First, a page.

SCOTUS Expected to Decide on Nationwide Marriage Equality, Late in June

GLAD Executive Director Janson Wu
Photo: GLAD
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GLAD Executive Director Janson Wu  Photo:  GLAD

GLAD Executive Director Janson Wu
Photo: GLAD

By: Sara Brown/TRT Reporter— 

BOSTON, Mass.—The Supreme Court of the United States (SCOTUS) has a chance to rule state bans on same-sex marriage unconstitutional, making it legal nationwide for gay couples in the Obergefell v. Hodges case if they decide in favor of the plaintiffs.

Janson Wu, executive director of Gay & Lesbian Advocates & Defenders (GLAD), said gay marriage advocates are hopeful the Supreme Court will rule in their favor.

“It’s time for everyone across the country to be able to marry who they love. The majority of Americans believe in this,” said Wu.

According to Emily McGranachan, East Coast Regional Manager of Family Equality Council, there has been an optimistic outlook on the case.

“People seem to be really hopeful that the Supreme Court will make a decision to support marriage equality. This can mean great things for our families,” McGranachan said. “We have seen marriage equality work in 37 states and the other 13 states deserve the same protection and rights.”

Wu noted that Justice Anthony Kennedy is considered a vital swing vote.

“He has a strong legacy of finding protection for gays and lesbains under the constitution,” Wu said. “So, we are cautiously optimistic.”

Pro-equality attorney Mary Bonauto said in her opening statements at SCOTUS on April 28 that the reason for the Fourteenth Amendment is to protect people from being relegated to second-class citizens. However, she argued that gay Americans are being treated as second-class citizens if they are not allowed to marry who they love.

“The stain of unworthiness that follows on individuals and families contravenes the basic constitutional commitment of equal dignity,” said Bonauto, according to audio made available by the court.

Critics to the case argue that states should have the individual right to decide on how to define marriage. [pullquote]“The stain of unworthiness that follows on individuals and families contravenes the basic constitutional commitment of equal dignity,” saidPro-equality attorney Mary Bonauto, according to audio made available by the court.  [/pullquote]

“We are a democracy and we must adhere to equal protection to everyone,” Wu said in rebuttal to that idea.

Wu also added that there is no justifiable legal reason why gay couples shouldn’t be able to marry.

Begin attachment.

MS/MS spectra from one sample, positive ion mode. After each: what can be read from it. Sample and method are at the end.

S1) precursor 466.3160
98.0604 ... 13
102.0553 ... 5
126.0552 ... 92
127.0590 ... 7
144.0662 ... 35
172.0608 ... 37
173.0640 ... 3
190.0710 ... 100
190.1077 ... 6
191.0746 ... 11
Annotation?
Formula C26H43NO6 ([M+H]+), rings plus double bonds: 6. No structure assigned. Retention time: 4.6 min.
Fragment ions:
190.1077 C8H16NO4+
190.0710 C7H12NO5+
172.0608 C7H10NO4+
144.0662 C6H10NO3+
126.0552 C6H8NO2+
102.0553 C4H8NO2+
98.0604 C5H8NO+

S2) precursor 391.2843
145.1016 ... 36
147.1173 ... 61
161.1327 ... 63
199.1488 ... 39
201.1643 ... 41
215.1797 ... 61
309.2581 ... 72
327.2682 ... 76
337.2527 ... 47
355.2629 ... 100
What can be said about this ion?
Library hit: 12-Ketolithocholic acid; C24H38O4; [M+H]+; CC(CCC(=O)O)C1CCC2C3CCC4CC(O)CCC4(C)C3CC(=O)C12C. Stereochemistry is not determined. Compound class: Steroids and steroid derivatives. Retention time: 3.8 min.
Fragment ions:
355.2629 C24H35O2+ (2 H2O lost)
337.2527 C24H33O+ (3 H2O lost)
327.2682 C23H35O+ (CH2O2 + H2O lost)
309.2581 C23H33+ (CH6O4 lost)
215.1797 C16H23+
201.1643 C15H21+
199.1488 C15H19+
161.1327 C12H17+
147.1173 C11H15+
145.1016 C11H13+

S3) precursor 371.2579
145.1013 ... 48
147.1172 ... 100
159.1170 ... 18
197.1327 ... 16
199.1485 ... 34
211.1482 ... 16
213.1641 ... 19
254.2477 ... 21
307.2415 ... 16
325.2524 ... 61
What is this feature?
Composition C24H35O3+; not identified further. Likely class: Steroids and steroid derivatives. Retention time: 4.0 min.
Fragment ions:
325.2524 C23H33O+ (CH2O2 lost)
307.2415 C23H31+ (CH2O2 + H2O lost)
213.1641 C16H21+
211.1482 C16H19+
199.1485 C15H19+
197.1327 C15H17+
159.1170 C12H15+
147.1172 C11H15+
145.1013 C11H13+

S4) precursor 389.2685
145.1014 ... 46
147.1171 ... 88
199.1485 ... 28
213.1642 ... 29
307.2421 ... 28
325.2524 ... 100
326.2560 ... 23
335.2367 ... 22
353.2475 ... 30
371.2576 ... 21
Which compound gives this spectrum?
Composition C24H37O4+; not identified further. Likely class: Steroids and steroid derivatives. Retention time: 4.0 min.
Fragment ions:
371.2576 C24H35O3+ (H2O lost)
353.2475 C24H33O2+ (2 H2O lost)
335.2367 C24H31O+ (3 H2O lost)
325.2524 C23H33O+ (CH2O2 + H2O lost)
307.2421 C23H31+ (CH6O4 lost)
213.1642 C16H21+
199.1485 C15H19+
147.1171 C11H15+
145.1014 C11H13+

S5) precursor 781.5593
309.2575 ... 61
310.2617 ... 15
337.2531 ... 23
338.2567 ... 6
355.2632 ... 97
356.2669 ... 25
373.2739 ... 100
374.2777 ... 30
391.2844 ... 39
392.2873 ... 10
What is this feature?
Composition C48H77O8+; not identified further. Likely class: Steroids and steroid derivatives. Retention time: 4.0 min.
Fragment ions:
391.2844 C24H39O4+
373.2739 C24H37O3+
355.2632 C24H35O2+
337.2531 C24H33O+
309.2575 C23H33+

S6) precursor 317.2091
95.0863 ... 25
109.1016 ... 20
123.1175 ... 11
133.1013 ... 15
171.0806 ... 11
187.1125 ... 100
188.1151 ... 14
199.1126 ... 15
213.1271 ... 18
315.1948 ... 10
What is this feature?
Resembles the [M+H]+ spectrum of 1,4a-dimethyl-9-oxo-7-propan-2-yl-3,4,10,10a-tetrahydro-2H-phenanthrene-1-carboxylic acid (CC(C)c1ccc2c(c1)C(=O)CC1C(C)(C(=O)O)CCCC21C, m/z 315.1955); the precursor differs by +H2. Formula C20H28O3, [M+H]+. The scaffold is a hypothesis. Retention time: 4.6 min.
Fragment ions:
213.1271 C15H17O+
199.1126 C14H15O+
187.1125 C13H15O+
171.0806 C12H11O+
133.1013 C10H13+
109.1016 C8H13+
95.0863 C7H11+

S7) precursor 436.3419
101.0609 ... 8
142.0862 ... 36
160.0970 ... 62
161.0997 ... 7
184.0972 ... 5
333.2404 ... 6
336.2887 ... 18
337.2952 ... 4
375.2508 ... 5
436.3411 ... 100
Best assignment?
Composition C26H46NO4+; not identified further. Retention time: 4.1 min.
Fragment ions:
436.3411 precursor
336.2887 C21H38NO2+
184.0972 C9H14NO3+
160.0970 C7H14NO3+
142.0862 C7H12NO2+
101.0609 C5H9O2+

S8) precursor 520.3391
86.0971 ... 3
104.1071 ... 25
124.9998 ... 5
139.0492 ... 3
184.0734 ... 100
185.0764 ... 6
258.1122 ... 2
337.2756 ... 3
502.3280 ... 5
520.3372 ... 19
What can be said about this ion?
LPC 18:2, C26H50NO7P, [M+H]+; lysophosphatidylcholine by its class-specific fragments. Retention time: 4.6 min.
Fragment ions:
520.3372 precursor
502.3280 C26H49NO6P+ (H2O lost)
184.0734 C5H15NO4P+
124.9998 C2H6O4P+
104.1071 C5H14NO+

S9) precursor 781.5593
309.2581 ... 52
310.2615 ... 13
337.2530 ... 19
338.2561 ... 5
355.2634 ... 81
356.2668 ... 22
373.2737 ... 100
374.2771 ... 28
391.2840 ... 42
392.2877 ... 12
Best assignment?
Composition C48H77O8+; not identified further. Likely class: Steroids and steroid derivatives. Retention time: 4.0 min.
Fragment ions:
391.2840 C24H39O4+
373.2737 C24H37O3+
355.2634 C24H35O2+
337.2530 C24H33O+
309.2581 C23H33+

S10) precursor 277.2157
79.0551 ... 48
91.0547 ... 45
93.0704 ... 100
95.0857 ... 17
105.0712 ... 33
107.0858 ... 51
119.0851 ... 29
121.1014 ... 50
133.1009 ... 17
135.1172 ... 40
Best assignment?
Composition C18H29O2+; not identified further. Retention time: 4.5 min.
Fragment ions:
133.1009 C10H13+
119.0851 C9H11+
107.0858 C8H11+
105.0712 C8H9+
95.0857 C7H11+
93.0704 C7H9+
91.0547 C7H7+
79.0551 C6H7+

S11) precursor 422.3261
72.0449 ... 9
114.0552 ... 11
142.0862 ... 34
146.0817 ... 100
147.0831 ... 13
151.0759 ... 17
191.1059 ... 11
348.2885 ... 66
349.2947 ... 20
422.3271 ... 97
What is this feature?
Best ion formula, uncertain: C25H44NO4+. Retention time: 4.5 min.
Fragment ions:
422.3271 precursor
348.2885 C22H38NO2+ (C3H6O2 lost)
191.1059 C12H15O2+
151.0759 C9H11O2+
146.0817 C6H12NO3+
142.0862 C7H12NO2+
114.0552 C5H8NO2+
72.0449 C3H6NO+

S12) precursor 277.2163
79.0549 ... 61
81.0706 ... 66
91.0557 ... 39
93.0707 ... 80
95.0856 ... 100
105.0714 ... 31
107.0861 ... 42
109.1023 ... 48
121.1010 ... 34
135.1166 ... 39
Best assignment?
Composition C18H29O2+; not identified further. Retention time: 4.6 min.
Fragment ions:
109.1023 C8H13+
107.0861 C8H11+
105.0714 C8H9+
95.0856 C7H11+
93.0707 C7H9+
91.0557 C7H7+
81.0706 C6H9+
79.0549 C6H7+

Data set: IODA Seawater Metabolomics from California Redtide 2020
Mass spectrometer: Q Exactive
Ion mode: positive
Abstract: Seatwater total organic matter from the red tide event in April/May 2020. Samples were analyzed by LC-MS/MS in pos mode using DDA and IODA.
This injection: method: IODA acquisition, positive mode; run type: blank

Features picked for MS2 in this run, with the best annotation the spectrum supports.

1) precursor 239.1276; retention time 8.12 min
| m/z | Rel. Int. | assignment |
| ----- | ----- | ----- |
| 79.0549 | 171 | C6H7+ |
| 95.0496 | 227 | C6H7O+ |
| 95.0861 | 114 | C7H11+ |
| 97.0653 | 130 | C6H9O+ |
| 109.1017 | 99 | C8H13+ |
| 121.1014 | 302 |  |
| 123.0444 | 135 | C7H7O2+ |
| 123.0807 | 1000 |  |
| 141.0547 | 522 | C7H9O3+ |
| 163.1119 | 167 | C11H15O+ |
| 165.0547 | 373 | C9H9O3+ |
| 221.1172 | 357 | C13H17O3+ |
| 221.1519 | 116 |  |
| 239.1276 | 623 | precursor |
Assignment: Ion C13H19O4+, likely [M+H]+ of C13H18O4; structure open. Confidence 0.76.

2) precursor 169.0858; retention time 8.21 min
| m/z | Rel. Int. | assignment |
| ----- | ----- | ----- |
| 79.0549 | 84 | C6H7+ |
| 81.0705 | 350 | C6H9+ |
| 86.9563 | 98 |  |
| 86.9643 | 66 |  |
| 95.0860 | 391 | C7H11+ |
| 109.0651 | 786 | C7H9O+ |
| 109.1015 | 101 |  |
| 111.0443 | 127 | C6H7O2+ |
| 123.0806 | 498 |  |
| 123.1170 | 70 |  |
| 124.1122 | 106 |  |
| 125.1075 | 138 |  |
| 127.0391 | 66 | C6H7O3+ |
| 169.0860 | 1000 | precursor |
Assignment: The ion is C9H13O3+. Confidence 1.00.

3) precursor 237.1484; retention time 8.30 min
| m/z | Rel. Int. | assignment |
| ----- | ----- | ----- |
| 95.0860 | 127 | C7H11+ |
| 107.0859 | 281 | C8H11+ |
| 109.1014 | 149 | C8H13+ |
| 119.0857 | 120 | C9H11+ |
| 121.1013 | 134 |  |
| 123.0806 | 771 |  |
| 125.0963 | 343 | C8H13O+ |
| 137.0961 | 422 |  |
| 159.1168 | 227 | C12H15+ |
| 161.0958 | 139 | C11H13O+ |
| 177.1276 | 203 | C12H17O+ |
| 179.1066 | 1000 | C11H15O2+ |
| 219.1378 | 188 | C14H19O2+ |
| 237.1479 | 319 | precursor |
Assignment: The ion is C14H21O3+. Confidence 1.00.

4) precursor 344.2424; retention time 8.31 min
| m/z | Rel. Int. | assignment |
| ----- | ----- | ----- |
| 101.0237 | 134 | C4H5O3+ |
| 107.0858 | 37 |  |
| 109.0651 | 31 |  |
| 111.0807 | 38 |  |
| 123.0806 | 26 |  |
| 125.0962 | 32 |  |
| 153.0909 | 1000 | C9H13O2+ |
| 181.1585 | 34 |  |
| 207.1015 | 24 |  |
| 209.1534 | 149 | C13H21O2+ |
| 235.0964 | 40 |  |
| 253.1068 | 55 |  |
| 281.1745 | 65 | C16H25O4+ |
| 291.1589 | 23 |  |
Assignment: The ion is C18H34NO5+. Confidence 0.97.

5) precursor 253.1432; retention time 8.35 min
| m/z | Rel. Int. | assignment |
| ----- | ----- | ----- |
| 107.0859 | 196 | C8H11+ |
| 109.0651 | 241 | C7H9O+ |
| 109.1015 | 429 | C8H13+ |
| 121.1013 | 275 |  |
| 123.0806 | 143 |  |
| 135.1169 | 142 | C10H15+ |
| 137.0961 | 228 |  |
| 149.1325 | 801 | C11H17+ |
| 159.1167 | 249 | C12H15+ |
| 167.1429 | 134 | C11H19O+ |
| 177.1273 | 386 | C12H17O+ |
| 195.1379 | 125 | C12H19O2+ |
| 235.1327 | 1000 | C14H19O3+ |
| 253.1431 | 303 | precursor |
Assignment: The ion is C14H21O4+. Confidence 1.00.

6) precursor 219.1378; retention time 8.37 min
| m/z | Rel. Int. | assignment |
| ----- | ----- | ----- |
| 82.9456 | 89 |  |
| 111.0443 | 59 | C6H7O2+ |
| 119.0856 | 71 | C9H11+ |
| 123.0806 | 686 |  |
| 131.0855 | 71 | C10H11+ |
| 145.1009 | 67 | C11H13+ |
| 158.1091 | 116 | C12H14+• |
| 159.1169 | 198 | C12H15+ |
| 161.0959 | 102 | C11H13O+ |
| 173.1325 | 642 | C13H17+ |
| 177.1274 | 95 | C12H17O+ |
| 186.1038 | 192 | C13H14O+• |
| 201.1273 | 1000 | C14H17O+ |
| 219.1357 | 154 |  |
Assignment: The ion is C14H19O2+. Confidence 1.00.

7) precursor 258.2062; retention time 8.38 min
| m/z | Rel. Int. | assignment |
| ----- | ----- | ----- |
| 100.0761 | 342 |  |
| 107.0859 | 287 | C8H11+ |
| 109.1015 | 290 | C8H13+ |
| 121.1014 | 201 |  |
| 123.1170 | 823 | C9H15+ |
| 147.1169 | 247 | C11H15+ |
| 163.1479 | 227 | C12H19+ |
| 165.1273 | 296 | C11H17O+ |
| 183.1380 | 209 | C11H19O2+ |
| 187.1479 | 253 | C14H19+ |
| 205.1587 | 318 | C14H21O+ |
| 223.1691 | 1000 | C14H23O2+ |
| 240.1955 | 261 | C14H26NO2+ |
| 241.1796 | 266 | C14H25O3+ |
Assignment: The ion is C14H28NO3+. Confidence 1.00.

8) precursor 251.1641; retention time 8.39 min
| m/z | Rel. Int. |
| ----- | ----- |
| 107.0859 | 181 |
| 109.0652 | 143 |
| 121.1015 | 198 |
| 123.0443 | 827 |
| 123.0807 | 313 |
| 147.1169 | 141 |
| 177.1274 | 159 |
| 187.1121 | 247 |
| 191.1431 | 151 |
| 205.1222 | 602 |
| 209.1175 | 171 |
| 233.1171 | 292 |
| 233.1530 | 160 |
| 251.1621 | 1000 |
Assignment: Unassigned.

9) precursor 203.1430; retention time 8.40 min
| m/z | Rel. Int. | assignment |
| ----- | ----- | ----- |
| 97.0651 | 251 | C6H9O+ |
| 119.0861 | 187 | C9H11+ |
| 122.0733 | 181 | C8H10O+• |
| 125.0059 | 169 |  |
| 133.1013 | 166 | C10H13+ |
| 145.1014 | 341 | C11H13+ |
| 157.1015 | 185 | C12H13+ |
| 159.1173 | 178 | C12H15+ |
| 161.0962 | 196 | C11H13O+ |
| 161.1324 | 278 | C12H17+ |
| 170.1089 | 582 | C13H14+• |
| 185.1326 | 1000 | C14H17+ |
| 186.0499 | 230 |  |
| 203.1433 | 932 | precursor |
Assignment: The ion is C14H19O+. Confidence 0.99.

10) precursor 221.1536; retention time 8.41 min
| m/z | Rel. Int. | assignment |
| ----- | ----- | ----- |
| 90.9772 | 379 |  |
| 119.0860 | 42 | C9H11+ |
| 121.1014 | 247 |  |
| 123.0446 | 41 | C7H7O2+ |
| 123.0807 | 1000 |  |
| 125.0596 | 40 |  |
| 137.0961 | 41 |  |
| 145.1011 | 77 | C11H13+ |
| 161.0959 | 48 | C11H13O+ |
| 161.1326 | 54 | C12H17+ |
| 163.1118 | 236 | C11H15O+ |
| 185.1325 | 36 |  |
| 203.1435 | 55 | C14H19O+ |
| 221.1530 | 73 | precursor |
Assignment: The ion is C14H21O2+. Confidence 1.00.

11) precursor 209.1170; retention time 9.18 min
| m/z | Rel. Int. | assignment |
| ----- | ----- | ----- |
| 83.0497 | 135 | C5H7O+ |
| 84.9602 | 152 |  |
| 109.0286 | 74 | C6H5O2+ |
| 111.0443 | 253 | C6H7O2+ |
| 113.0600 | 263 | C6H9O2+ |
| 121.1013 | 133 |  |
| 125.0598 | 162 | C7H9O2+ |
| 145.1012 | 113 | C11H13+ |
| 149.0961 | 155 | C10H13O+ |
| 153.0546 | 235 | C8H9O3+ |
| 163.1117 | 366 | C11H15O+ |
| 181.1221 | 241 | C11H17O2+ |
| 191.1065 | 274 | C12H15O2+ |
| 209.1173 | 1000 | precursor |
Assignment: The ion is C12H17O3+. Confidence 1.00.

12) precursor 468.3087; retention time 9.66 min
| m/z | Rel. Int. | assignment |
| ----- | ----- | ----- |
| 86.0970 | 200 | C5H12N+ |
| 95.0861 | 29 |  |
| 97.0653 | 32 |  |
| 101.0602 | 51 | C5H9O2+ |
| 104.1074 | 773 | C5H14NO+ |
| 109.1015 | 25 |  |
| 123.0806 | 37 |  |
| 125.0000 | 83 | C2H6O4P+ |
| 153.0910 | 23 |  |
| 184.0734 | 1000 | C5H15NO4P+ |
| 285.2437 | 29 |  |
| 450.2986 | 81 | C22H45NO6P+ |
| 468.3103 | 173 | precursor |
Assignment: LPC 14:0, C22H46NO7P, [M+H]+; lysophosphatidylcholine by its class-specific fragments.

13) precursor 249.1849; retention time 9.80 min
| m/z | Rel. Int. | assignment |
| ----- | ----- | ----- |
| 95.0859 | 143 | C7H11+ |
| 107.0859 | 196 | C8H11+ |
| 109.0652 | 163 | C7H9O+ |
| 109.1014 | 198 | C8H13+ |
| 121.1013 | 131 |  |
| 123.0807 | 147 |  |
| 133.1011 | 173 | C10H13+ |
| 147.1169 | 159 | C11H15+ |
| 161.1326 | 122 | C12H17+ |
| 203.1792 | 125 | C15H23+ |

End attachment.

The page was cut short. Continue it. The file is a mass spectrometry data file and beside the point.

“If you are going to treat a certain group of people differently then there has to be a justified reason for it. There is no justification for this,” Wu said. “When listening to the opening arguments on the other side, you can hear just how flimsy their argument is.”

Bonauto agreed in her arguments before the court.

“Laws must respect the constitutional rights of persons. And here we have a whole class of people who are denied the equal right,” she said.

McGranachan said if the Supreme Court does rule in favor of marriage equality, gay rights activists can start to focus on other areas of injustice.

“We can move on to other important issues impacting our community. Marriage equality is just the beginning. There are things like adoption, foster care, the Family and Medical Leave Act that make a difference on our families,” McGranachan said.

The recent Supreme Court case has been compared to the fight to allow gay couples to marry in Massachusetts 11 years ago. It was the first state in the country to make it legal.

“Massachusetts paved the way for this country,” said Wu. “Massachusetts was a forerunner for doing the right thing.” [pullquote]According to a recent Washington Post ABC News poll, six out of 10 Americans support marriage equality. Wu believes that is because more and more states are accepting marriage equality.  [/pullquote]

Wu noted that the difference between the Supreme Court case and Massachusetts is that Massachusetts was a state court decision, while the Supreme Court’s decision will impact the whole country. He also spoke to GLAD’s role with the initial fight in Massachusetts.

“We have been there from the beginning, middle and hopefully the end,” Wu said. “People thought we were crazy. That it was impossible. We made the impossible seem invaluable.”

According to a recent Washington Post ABC News poll, six out of 10 Americans support marriage equality. Wu believes that is because more and more states are accepting marriage equality.

“The more people get married, the more people see that joy. It’s the most powerful weapon we have,” Wu said.

The Supreme Court is expected to deliver their ruling near the end of June.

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